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1 CHRONICLES 26:12-27:34 | ROMANS 4:13-5:5 | PSALM 14:1-7 | PROVERBS 19:17
The chronicling of David’s officials continues: these are the priests, the gatekeepers, the treasury keepers, and various other sundry officials.
One point of observation: the reason the Lord was displeased with David’s desire for taking a census was due to the fact that in the original covenant that had been made between Abraham and renewed many a generation following that, God had clearly promised that the people of Israel would one day be as numerous as the stars in the sky.
That meant that they couldn’t be numbered. Why then would David wish to disbelieve that promise and begin to count the uncountable? It is for his lack of faith that David displeased God in this undertaking of counting up the citizens of his kingdom.
Turning now to our reading in the book of Romans, we find Paul, the master theologian, teacher, preacher, and letter-writer, writing in earnest to the early believers in Rome, many of them Jewish by birth who appear to be in conflict on many points concerning the Law received from Moses and in its application thereof.
Paul takes this matter even one step further backward to trace their ancestry to Abraham to whom the very first covenant or promise was made by God. A promise that Abraham accepted at face-value, and one that was as remarkable as Abraham’s own faith in it.
Paul has a beautiful way of offering a summary of these facts, and ties it all up very neatly when he speaks of what it all means in terms of faith vs. works, the Law vs. grace.
Paul says, 18 Against all hope, Abraham in hope believed and so became the father of many nations, just as it had been said to him, “So shall your offspring be.” 19 Without weakening in his faith, he faced the fact that his body was as good as dead—since he was about a hundred years old—and that Sarah’s womb was also dead. 20 Yet he did not waver through unbelief regarding the promise of God, but was strengthened in his faith and gave glory to God, 21 being fully persuaded that God had power to do what he had promised. 22 This is why “it was credited to him as righteousness.” 23 The words “it was credited to him” were written not for him alone, 24 but also for us, to whom God will credit righteousness—for us who believe in him who raised Jesus our Lord from the dead. 25 He was delivered over to death for our sins and was raised to life for our justification.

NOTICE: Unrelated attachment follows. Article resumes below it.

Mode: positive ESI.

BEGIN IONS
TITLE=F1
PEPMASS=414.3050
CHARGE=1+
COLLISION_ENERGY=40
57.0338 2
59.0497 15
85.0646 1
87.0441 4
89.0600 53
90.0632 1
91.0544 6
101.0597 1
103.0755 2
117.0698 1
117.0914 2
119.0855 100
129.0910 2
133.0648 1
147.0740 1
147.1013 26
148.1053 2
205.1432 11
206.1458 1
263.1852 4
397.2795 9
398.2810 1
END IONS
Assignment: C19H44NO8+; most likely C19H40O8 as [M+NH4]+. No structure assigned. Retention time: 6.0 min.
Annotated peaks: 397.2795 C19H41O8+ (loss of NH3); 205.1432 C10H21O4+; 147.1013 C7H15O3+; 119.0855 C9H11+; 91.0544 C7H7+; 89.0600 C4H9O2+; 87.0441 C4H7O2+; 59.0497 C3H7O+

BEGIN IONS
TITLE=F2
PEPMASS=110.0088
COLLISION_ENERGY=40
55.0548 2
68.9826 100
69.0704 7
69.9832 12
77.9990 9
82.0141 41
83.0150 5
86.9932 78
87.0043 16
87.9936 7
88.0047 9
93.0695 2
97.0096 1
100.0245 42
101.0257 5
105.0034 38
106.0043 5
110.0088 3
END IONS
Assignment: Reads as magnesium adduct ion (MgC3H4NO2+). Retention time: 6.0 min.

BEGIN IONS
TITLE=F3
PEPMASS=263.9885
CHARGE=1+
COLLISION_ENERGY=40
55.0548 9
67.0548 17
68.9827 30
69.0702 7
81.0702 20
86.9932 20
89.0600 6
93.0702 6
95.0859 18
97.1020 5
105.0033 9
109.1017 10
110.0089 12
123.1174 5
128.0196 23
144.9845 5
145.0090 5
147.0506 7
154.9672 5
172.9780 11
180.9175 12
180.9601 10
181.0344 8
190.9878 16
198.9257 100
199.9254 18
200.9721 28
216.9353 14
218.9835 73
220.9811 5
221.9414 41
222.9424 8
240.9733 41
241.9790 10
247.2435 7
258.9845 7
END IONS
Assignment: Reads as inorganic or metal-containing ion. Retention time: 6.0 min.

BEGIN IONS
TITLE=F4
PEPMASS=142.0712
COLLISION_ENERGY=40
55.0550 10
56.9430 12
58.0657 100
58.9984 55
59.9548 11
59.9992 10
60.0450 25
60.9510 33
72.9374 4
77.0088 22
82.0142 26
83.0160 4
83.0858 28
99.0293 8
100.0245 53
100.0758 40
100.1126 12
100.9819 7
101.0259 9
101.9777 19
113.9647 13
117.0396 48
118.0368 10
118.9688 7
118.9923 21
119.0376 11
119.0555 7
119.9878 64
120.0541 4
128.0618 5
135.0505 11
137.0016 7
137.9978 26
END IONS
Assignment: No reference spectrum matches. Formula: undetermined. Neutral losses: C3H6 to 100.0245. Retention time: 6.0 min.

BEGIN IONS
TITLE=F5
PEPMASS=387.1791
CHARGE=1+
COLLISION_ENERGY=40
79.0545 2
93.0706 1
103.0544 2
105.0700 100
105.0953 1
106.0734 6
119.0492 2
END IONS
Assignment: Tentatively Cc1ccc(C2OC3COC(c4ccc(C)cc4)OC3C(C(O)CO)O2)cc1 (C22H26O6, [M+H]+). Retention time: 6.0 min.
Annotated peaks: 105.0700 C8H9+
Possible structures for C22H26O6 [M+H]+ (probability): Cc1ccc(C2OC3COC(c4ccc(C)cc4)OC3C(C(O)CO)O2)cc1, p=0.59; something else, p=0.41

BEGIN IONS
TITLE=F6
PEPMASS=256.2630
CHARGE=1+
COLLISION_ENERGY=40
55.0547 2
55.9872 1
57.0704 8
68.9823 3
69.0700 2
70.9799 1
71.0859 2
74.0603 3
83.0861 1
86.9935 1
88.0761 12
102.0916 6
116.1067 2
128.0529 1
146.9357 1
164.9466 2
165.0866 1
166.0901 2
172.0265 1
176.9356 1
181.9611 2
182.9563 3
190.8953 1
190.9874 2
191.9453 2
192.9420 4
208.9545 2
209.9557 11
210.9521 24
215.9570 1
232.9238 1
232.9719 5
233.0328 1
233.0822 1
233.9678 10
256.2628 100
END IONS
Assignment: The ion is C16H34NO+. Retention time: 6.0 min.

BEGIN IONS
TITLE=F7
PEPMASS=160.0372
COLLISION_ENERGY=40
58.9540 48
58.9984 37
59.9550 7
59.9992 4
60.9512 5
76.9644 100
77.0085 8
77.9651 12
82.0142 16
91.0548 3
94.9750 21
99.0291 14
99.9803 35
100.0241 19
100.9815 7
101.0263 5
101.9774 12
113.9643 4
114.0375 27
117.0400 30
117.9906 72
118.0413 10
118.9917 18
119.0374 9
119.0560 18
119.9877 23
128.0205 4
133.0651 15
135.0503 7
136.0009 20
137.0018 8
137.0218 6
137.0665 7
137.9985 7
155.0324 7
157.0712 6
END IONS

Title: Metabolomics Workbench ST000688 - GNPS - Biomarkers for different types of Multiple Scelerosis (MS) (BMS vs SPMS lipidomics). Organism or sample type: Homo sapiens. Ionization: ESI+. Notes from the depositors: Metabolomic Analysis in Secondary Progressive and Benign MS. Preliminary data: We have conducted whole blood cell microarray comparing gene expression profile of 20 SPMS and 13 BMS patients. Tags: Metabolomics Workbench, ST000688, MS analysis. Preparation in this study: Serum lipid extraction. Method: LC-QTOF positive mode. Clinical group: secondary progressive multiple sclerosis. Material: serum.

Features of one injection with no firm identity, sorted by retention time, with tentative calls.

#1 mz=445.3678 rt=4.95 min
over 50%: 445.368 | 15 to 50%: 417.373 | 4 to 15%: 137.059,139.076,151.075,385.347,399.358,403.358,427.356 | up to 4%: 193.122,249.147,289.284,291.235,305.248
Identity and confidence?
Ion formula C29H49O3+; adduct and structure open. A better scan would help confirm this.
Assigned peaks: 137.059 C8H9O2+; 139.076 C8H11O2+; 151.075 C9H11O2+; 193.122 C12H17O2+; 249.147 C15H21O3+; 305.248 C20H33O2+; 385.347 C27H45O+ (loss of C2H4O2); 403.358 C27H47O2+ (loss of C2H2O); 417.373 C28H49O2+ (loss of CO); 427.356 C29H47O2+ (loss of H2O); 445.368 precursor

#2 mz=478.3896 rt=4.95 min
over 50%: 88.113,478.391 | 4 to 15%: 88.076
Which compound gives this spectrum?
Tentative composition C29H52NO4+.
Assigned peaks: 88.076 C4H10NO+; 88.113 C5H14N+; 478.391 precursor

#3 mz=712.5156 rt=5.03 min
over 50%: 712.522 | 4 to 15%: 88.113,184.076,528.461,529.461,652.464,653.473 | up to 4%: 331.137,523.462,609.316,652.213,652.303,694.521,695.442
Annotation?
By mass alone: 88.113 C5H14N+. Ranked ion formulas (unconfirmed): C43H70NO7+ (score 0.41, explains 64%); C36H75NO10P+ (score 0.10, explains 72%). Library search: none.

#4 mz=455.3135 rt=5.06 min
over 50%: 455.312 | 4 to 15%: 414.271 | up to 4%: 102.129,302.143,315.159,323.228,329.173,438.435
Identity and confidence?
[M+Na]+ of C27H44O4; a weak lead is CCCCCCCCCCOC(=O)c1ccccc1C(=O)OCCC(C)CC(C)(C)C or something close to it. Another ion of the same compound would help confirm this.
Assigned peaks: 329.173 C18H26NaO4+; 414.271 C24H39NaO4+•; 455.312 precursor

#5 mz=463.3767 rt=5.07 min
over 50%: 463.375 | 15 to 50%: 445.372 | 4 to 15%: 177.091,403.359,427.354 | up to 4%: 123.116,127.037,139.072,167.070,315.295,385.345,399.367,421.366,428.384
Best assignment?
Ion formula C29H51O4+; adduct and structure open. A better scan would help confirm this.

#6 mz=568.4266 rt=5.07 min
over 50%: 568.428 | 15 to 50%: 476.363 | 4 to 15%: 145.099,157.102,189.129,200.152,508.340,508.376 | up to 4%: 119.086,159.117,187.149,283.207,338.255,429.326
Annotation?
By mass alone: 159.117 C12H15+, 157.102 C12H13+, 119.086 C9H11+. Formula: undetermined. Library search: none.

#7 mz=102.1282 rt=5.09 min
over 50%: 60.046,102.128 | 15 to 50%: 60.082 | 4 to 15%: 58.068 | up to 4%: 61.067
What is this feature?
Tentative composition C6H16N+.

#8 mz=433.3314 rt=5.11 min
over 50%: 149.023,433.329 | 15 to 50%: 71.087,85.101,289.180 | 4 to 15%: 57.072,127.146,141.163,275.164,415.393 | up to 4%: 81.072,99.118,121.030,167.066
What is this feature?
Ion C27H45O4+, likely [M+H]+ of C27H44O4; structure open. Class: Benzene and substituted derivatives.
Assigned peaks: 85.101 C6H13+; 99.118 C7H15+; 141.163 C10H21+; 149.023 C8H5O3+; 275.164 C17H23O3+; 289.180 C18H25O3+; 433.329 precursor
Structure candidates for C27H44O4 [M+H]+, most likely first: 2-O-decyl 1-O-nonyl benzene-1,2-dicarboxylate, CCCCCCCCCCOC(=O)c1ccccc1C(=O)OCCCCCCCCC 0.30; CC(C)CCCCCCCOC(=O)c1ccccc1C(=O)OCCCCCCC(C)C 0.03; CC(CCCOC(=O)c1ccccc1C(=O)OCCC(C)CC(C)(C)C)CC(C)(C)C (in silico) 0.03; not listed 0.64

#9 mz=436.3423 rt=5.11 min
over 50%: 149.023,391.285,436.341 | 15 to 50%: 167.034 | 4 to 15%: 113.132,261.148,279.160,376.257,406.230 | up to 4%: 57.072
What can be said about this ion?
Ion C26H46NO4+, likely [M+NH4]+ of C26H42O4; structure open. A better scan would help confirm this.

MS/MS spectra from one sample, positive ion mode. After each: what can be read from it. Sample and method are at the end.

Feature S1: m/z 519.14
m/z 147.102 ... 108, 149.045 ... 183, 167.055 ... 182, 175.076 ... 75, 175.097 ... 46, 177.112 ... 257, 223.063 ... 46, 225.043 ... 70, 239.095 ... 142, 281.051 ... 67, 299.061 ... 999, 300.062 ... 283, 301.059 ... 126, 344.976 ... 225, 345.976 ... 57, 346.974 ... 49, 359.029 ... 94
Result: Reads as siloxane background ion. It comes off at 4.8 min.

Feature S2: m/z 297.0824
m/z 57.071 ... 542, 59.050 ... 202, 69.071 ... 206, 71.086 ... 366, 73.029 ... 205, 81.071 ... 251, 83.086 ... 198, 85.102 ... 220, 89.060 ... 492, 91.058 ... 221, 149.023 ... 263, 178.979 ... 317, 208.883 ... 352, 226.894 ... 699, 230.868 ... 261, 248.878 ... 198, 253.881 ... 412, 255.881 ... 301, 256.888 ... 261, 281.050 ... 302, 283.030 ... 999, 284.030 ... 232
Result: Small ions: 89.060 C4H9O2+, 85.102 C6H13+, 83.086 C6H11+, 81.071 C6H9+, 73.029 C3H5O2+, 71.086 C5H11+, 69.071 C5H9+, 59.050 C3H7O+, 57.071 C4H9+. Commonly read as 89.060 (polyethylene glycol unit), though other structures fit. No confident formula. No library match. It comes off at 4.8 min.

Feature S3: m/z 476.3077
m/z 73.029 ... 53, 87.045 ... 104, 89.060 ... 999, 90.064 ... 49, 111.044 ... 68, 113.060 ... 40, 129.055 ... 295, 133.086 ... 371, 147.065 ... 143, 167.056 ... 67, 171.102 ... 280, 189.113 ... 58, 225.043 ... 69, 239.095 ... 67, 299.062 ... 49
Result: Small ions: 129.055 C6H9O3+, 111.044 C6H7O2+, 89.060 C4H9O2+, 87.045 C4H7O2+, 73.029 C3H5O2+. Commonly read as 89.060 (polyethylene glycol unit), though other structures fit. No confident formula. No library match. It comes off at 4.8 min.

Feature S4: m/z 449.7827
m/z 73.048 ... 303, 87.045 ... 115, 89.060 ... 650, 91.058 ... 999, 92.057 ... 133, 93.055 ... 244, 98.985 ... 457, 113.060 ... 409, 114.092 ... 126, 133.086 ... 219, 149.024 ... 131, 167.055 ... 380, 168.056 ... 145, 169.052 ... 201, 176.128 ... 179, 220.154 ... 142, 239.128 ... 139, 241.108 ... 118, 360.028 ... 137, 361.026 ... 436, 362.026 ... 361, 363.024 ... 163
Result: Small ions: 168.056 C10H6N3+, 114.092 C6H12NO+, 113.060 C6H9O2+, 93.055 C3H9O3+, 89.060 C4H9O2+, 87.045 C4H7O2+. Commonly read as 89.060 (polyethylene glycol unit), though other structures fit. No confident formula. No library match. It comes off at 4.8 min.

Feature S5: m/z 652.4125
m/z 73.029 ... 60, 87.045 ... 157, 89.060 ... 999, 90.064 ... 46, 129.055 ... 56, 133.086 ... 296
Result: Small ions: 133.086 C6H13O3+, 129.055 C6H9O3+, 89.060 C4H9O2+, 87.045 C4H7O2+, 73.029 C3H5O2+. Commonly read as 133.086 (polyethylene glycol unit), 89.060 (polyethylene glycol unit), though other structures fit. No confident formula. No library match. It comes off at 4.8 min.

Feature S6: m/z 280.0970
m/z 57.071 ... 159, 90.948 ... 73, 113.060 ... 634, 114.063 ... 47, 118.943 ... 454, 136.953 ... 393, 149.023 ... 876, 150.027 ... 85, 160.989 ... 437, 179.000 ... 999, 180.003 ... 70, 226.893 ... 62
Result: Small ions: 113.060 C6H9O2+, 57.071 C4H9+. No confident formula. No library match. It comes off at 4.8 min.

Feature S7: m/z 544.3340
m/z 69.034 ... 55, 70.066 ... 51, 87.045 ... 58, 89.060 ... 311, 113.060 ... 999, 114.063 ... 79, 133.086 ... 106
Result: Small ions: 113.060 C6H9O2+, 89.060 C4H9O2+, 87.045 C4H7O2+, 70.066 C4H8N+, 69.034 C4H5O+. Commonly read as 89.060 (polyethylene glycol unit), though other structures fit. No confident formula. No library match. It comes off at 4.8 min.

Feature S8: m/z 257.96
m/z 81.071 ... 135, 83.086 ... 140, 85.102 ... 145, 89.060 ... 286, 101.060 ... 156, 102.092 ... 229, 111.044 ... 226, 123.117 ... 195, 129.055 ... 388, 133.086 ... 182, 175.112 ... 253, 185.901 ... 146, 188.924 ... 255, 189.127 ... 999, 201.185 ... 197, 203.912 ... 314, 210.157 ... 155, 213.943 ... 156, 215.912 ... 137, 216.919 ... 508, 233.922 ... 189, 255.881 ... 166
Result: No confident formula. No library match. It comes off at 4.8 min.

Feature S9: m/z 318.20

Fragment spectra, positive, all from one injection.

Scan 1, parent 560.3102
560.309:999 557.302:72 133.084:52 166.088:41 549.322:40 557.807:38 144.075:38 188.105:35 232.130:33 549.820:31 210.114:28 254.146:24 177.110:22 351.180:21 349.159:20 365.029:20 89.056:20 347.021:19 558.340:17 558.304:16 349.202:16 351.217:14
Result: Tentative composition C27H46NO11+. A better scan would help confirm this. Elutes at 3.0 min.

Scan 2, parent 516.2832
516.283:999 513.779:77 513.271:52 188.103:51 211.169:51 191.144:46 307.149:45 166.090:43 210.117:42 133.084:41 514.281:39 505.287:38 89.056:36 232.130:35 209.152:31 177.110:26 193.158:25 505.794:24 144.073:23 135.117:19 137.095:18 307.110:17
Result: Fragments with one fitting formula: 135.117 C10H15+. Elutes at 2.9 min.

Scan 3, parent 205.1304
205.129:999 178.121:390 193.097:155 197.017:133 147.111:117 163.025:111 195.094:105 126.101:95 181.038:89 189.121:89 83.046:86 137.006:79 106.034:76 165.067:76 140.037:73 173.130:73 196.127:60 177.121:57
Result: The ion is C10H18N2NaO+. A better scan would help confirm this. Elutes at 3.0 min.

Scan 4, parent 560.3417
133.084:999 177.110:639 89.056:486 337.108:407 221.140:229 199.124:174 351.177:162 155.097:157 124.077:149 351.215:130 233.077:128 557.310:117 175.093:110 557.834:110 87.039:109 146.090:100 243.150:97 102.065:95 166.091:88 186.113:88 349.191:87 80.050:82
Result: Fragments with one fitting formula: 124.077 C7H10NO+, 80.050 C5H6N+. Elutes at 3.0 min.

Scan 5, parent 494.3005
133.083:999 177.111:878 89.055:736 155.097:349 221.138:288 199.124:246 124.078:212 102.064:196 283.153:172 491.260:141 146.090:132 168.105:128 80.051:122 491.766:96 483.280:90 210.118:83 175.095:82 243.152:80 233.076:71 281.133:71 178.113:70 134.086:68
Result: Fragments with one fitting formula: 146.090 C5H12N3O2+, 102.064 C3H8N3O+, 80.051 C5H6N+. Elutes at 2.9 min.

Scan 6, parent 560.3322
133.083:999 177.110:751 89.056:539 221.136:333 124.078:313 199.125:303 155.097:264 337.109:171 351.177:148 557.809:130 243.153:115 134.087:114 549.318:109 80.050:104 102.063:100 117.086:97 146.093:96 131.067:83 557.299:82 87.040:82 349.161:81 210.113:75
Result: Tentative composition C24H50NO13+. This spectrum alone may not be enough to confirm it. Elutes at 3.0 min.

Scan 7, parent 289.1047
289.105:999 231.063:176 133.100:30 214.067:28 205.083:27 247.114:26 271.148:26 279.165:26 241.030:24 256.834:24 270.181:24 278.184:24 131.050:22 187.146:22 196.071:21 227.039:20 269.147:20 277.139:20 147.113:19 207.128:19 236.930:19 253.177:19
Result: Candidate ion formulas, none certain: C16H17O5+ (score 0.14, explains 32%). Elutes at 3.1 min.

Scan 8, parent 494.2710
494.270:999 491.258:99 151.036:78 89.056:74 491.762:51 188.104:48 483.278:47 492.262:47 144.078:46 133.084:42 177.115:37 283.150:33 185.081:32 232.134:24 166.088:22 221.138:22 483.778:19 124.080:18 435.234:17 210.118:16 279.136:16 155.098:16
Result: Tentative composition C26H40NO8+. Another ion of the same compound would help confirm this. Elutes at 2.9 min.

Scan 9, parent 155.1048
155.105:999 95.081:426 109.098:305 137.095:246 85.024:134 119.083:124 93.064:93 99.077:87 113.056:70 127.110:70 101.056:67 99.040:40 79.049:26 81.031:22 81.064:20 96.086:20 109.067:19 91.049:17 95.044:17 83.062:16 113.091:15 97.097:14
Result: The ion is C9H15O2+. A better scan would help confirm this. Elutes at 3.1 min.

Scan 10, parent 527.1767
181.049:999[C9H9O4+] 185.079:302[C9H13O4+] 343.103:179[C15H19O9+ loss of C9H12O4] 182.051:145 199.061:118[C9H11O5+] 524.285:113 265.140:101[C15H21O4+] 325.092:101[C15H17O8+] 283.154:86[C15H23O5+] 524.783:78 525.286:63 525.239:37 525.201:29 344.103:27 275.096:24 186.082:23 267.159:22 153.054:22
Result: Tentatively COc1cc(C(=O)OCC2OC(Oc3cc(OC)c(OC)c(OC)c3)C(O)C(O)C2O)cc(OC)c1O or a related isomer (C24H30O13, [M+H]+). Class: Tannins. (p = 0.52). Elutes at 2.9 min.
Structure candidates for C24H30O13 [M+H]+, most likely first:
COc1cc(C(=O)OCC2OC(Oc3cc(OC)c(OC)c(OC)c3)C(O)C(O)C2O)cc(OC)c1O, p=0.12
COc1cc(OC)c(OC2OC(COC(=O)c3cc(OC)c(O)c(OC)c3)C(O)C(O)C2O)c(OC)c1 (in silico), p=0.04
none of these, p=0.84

Paul goes on to speak clearly and boldly about this great justification through faith that produces an eternal peace between our sinful selves and God Almighty.
He says, 1 Therefore, since we have been justified through faith, we have peace with God through our Lord Jesus Christ, 2 through whom we have gained access by faith into this grace in which we now stand. And we boast in the hope of the glory of God. 3 Not only so, but we also glory in our sufferings, because we know that suffering produces perseverance; 4 perseverance, character; and character, hope. 5 And hope does not put us to shame, because God’s love has been poured out into our hearts through the Holy Spirit, who has been given to us.
Turning next to our reading of the psalms, we find David speak with confidence about the great deliverance that is available through the Lord, but available only for the asking. To those who ask and to those who believe, the Lord is their refuge and there is great rejoicing. David surmises that the Lord does this:
2 The LORD looks down from heaven on all mankind
to see if there are any who understand,any who seek God.
Finally, one verse from the book of Proverbs that is crystal-clear in its meaning:
17 Whoever is kind to the poor lends to the LORD,
and he will reward them for what they have done.
May God bless the reading and reflection of His Word.